A federal judge struck down on Friday the state’s School Choice Act, calling into question the enrollment status of thousands of students who’ve transferred from their resident school districts under the act.
U.S. District Judge Robert Dawson ruled that a race-based provision in the Arkansas Public School Choice Act of 1989 violated the equal protection clause of the 14th Amendment to the U.S. Constitution.
Because Dawson determined the provision can’t be severed from the law, he enjoined the state from applying the School Choice Act.
School Choice Opinion and OrderView
School Choice JudgementView
State lawmakers created the law, finding that students and their parents “giving more options to parents and students with respect to where the students attend public school will increase the responsiveness and effectiveness of the state’s schools” by giving schools added incentive to satisfy the needs of students who reside in their districts.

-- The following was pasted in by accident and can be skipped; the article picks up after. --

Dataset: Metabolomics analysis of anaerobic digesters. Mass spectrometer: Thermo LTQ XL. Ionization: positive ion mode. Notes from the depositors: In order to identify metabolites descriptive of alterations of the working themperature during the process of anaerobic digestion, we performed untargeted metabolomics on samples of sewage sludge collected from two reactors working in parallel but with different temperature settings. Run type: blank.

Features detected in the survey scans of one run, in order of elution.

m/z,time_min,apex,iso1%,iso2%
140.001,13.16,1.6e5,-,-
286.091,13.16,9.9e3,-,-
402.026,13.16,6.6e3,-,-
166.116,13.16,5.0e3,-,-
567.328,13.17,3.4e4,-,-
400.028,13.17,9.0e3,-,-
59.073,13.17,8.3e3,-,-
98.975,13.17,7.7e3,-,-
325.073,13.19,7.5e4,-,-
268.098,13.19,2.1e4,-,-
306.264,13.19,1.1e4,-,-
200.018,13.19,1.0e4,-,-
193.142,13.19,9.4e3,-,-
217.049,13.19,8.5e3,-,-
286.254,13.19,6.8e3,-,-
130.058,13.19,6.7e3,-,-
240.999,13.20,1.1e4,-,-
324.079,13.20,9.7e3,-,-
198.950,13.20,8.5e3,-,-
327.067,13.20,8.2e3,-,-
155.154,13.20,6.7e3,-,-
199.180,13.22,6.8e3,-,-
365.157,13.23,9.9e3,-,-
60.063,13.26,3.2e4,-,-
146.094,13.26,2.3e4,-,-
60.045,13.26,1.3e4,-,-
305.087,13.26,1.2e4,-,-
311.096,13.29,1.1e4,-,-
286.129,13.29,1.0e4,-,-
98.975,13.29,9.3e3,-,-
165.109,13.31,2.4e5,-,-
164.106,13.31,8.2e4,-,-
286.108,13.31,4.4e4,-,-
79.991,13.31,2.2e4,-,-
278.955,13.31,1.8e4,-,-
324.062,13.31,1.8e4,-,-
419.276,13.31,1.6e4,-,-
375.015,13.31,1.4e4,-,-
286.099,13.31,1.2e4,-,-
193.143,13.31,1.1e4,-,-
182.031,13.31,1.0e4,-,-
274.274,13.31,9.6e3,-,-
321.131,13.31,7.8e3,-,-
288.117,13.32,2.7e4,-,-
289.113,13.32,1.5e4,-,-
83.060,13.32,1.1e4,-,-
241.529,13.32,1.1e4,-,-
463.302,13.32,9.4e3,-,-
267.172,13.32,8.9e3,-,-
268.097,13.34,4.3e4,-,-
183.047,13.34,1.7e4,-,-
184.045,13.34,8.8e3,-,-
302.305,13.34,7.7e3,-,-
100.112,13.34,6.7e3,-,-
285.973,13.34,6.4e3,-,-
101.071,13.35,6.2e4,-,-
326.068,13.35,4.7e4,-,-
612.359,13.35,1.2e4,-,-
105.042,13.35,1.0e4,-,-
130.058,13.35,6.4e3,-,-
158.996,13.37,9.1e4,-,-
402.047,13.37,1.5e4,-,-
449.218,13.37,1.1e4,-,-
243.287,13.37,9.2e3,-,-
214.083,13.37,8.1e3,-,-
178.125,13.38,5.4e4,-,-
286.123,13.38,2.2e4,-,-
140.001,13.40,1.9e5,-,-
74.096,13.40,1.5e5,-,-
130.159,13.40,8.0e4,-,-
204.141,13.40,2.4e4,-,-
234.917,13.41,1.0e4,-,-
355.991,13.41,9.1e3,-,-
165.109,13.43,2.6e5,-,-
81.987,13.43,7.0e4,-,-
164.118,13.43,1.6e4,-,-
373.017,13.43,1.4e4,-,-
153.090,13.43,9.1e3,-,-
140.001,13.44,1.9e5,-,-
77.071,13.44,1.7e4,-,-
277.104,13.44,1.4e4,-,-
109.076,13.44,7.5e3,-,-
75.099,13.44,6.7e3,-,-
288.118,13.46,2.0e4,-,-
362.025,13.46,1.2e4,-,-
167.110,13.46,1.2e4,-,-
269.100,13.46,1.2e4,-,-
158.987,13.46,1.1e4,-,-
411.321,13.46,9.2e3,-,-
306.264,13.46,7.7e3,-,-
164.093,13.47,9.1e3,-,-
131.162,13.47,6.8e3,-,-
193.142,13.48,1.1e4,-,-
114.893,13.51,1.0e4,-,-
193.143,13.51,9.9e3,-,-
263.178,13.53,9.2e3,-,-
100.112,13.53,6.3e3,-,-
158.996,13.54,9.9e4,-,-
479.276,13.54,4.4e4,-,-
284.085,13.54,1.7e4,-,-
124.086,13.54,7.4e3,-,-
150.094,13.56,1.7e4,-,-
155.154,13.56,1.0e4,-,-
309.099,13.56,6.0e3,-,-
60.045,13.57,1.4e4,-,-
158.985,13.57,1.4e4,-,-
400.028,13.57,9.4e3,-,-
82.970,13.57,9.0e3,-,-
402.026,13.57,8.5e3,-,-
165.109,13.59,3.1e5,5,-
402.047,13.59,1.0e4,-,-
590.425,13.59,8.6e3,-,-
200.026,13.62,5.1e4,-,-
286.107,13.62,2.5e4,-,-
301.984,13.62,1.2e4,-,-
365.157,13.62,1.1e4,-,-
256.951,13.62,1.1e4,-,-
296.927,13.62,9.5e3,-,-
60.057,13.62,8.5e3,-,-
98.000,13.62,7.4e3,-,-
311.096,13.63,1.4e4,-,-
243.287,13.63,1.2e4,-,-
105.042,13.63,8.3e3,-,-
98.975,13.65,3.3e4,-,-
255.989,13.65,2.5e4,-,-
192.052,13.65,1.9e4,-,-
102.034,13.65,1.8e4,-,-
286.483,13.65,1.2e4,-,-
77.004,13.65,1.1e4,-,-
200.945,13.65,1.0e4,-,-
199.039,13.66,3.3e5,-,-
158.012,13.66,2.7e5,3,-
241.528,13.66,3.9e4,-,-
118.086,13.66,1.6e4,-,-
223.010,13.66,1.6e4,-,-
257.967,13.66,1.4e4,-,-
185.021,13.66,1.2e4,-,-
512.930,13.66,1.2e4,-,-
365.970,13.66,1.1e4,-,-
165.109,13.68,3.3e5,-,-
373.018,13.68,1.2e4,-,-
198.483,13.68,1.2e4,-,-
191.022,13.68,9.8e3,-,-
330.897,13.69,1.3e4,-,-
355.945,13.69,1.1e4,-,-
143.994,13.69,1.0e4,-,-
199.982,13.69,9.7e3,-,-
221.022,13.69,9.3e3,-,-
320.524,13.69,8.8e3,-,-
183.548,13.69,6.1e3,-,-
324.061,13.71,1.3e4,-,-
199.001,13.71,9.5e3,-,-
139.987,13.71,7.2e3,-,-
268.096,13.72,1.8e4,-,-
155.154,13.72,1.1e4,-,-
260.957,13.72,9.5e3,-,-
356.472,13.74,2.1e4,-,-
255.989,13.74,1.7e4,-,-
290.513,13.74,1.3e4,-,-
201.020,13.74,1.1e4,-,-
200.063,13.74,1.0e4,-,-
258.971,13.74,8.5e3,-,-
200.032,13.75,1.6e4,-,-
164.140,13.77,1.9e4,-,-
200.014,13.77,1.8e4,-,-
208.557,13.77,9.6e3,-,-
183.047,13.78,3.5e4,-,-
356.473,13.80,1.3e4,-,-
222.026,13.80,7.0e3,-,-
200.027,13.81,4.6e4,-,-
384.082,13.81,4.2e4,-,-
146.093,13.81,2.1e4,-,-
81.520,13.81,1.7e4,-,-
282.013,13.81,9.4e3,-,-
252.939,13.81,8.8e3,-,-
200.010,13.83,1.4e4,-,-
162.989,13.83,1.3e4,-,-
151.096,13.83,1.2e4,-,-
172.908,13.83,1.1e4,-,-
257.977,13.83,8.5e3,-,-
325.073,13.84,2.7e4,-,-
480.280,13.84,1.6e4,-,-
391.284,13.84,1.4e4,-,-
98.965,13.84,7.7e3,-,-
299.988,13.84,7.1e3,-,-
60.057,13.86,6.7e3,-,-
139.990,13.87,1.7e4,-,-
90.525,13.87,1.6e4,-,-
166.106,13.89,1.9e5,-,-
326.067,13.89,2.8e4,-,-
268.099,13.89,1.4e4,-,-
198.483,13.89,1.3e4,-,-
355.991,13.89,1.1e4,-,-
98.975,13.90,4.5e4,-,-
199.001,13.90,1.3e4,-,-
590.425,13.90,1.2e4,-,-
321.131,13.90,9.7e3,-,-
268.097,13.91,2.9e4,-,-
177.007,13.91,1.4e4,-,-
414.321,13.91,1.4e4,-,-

An included restriction said “no student may transfer to a nonresident district where the percentage of enrollment for the student’s race exceeds that percentage in the student’s resident district.”
A group of parents whose children’s transfer had been denied under the race provision sued to have it struck down.
The lawsuit — believed to be the first constitutional challenge to the state’s choice law — came after a U.S. Supreme Court ruling that said school assignments based solely on race were unconstitutional, with few exceptions.
Defendants in the case are the Arkansas Board of Education, its individual members and the Magnet Cove School District.
A spokesman for the Arkansas Department of Education said the agency was reading the ruling Friday morning, and its attorneys expected to comment further on its effects later in the afternoon.
Read tomorrow's Arkansas Democrat-Gazette for full details.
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